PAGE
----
Keywords: Sustainable Energy, Spatial planning, Sustainable Mobility, sump, Harmonized planning, SECAP

Procedia APA BibTeX Chicago EndNote Harvard JSON MLA RIS XML ISO 690 PDF Downloads 408
4 An Exploration of the Dimensions of Place-Making: A South African Case Study

Authors: W. J. Strydom, K. Puren

Abstract:

Place-making is viewed here as an empowering process in which people represent, improve and maintain their spatial (natural or built) environment. With the above-mentioned in mind, place-making is multi-dimensional and include a spatial dimension (including visual properties or the end product/plan), a procedural dimension during which (negotiation/discussion of ideas with all relevant stakeholders in terms of end product/plan) and a psychological dimension (inclusion of intrinsic values and meanings related to a place in the end product/plan). These three represent dimensions of place-making. The purpose of this paper is to explore these dimensions of place-making in a case study of a local community in Ikageng, Potchefstroom, North-West Province, South Africa. This case study represents an inclusive process that strives to empower a local community (forcefully relocated due to Apartheid legislation in South Africa). This case study focussed on the inclusion of participants in the decision-making process regarding their daily environment. By means of focus group discussions and a collaborative design workshop, data is generated and ultimately creates a linkage with the theoretical dimensions of place-making. This paper contributes to the field of spatial planning due to the exploration of the dimensions of place-making and the relevancy of this process on spatial planning (especially in a South African setting).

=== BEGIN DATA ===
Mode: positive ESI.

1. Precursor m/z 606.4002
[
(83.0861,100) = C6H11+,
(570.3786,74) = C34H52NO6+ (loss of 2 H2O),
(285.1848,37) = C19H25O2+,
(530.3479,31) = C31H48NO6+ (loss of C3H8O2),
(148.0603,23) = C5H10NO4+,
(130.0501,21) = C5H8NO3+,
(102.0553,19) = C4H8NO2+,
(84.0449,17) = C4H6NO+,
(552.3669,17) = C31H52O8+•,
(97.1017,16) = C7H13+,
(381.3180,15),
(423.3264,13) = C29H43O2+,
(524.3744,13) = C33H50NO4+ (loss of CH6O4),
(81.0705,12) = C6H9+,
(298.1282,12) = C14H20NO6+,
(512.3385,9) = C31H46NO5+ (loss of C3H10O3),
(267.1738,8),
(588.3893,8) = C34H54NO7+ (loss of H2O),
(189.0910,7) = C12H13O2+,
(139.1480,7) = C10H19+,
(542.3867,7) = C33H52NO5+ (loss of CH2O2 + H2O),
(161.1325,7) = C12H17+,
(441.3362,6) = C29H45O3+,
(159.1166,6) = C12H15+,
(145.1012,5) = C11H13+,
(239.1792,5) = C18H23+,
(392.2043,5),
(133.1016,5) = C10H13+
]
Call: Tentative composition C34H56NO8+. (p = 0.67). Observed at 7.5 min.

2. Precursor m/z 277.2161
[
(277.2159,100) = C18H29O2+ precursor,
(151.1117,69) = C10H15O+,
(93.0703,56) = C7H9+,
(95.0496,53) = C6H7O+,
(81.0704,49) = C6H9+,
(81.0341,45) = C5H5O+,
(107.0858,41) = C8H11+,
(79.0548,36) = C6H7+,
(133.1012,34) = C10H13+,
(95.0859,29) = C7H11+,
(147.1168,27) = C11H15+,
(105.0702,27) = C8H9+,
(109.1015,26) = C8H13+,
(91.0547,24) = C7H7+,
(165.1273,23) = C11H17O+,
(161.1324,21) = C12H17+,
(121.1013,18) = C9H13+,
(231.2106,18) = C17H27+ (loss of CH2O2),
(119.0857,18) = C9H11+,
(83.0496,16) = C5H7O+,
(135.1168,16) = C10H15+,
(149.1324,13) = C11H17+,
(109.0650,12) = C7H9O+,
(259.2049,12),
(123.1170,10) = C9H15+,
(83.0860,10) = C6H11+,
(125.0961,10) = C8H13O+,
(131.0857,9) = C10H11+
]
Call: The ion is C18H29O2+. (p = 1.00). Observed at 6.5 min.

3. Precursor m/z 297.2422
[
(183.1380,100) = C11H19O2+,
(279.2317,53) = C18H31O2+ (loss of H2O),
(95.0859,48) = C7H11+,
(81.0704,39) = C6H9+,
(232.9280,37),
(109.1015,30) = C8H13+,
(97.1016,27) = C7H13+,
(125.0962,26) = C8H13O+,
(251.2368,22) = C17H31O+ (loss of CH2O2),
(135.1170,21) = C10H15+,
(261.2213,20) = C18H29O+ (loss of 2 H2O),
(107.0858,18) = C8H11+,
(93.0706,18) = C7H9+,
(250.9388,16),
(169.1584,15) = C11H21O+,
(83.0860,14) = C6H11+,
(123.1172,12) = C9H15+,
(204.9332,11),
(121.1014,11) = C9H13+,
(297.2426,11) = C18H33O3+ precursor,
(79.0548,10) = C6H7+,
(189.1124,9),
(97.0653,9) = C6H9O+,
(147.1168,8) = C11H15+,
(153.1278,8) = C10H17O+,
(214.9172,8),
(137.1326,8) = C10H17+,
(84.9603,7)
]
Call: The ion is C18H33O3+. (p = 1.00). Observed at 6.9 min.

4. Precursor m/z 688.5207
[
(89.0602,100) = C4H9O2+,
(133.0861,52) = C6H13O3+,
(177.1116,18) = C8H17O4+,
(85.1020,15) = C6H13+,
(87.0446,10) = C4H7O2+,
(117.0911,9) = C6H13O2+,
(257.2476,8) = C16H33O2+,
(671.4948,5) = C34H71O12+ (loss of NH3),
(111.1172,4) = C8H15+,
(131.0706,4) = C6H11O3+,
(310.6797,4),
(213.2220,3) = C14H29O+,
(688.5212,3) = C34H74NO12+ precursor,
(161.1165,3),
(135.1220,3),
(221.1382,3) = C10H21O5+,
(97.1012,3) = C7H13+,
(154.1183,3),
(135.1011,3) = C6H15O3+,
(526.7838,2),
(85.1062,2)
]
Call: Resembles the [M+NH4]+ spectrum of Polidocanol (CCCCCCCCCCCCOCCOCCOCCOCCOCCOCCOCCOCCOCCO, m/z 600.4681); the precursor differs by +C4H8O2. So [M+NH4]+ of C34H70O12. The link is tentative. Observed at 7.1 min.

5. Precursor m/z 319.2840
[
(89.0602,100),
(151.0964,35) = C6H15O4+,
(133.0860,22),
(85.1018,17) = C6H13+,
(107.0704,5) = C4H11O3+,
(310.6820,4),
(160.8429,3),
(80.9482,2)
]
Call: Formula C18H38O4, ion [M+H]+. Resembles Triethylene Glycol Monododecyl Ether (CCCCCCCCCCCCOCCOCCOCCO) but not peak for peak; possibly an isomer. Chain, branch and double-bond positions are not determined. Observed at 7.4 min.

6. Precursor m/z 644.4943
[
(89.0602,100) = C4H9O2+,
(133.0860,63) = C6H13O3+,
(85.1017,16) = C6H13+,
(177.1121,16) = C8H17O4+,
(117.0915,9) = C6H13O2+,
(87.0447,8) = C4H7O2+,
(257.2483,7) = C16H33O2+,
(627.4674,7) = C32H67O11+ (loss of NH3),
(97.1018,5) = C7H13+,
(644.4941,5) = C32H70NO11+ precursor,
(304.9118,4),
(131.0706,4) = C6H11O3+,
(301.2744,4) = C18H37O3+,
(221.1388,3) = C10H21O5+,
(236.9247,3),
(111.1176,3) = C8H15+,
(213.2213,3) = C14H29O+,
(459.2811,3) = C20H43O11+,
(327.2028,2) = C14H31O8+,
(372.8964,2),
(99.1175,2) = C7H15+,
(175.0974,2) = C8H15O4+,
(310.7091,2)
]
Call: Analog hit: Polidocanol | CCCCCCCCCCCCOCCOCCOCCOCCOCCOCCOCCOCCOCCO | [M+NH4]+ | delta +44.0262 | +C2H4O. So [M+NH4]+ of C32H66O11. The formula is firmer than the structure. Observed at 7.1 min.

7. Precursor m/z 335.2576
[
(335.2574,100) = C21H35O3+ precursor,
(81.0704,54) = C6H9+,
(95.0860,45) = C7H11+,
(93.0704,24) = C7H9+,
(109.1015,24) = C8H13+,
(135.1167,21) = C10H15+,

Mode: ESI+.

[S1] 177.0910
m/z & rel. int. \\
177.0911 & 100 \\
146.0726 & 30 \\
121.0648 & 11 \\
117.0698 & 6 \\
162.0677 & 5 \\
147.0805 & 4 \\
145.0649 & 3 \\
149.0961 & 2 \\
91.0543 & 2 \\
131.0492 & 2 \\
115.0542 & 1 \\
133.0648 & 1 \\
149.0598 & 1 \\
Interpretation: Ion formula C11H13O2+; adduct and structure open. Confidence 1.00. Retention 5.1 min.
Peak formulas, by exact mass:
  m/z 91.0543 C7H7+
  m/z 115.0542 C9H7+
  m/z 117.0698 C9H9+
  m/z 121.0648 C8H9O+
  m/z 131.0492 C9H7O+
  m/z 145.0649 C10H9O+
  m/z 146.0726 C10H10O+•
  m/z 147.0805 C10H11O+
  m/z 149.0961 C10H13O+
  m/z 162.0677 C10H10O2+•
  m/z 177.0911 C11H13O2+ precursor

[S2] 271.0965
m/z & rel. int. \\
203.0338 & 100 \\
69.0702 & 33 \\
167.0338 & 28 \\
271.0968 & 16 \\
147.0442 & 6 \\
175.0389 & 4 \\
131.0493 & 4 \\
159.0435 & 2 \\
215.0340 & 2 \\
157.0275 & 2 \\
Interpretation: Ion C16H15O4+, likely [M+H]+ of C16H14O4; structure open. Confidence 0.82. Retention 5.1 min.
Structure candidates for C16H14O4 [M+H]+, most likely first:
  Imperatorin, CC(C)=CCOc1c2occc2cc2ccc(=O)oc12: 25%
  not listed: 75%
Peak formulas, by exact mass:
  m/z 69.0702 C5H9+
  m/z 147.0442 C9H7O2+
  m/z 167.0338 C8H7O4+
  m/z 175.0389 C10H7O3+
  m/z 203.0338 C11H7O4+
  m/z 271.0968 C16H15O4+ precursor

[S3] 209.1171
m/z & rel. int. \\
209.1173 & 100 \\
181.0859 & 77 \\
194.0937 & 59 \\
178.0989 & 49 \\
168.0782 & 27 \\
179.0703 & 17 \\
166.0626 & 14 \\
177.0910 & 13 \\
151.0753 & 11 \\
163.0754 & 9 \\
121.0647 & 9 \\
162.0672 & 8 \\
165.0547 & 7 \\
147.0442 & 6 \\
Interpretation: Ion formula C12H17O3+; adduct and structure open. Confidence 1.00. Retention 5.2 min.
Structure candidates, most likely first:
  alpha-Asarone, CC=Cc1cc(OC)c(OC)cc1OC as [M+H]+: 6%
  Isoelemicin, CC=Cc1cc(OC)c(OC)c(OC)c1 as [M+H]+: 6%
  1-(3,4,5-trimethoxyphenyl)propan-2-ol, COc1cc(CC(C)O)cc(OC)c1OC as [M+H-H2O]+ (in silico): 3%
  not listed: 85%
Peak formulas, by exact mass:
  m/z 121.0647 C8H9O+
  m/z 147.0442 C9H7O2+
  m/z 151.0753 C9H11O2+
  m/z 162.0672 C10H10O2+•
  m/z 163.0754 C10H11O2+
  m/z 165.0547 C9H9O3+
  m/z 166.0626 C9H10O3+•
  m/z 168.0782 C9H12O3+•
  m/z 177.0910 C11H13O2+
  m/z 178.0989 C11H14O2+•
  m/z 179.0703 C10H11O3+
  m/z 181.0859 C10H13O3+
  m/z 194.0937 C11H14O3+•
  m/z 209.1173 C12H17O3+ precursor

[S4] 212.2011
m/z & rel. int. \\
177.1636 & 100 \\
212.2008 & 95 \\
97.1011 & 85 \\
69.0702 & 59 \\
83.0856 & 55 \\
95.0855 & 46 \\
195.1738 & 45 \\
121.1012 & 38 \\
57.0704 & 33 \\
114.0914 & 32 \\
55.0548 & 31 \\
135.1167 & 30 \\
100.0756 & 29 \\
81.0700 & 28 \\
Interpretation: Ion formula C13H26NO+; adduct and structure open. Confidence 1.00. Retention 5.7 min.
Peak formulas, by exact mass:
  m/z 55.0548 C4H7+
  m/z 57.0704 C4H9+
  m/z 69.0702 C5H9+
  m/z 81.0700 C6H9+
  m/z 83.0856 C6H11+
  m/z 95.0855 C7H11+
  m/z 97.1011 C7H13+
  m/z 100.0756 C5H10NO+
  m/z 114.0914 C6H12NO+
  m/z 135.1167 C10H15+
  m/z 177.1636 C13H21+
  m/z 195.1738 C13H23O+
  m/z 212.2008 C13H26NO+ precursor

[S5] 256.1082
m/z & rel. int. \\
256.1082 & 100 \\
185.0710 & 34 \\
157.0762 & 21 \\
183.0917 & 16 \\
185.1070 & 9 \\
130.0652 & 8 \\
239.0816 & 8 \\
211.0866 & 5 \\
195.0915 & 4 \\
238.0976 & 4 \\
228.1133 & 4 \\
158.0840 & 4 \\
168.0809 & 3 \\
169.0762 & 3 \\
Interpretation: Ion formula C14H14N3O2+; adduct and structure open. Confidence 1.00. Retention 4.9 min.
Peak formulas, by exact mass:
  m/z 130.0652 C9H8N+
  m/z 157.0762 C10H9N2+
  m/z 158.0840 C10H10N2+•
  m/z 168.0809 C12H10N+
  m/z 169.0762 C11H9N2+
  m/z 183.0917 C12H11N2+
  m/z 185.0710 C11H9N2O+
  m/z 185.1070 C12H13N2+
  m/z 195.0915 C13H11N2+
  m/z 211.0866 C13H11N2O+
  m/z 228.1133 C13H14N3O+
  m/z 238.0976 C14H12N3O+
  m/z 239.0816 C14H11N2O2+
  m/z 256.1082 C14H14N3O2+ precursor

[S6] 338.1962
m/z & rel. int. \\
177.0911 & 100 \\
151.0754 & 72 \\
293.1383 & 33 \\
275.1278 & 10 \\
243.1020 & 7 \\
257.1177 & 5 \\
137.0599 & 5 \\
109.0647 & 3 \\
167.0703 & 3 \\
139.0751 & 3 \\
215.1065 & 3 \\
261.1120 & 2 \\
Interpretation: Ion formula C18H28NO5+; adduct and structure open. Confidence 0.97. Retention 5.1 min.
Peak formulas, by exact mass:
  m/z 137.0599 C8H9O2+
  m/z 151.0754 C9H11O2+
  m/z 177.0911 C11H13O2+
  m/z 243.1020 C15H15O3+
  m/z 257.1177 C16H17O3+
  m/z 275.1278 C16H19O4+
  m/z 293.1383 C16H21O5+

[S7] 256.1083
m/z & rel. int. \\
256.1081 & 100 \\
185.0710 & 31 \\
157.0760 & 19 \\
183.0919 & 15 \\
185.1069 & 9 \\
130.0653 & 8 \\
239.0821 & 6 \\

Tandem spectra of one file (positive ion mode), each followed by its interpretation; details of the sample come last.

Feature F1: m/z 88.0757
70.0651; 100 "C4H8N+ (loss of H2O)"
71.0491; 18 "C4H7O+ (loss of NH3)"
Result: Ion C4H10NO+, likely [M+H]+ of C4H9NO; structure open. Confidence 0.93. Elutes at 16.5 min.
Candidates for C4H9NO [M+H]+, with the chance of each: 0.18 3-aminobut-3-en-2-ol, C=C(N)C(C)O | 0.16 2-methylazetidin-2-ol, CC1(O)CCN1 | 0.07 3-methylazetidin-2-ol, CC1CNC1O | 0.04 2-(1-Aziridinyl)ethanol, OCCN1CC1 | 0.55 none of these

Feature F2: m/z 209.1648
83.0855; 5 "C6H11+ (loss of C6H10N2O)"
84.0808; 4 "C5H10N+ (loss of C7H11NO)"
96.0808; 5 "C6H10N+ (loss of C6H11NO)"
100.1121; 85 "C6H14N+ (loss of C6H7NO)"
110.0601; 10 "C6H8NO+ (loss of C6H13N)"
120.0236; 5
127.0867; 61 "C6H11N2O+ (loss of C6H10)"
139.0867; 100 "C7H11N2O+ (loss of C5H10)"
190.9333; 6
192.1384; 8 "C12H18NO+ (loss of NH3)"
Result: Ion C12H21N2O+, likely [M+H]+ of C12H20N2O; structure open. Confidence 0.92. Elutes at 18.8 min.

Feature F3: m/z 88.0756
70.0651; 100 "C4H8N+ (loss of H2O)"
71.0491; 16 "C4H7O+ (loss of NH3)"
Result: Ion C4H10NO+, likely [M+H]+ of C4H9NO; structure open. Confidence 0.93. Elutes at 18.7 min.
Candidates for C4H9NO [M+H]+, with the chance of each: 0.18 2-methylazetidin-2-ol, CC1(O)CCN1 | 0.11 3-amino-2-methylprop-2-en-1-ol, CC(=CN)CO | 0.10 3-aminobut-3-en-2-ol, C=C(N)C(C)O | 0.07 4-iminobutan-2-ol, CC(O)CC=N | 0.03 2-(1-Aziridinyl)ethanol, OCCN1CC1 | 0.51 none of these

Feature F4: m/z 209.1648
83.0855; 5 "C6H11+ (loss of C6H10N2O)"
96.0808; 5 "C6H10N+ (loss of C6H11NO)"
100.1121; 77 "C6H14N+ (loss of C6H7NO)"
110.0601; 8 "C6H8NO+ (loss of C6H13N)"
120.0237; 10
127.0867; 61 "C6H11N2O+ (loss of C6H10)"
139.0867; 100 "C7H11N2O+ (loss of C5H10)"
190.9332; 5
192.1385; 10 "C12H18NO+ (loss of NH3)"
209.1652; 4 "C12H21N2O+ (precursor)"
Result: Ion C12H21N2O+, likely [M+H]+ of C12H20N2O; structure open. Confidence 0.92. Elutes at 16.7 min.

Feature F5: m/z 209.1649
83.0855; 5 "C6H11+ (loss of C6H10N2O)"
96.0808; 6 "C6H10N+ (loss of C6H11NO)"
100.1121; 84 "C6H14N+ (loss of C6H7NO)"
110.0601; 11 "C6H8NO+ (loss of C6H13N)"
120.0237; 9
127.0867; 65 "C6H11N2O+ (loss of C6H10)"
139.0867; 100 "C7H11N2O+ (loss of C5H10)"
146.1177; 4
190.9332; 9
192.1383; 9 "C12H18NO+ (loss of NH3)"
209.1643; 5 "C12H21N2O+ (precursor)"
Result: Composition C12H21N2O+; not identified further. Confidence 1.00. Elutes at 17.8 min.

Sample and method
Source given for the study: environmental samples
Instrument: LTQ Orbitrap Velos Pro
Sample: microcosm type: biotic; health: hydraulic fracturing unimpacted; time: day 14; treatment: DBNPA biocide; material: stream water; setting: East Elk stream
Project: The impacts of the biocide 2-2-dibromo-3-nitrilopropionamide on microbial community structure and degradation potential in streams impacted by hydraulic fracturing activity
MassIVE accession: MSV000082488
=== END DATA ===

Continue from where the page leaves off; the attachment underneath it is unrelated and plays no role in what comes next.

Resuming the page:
Keywords: Spatial planning, Case study, place-making, spatial dimension, procedural dimension, psychological dimension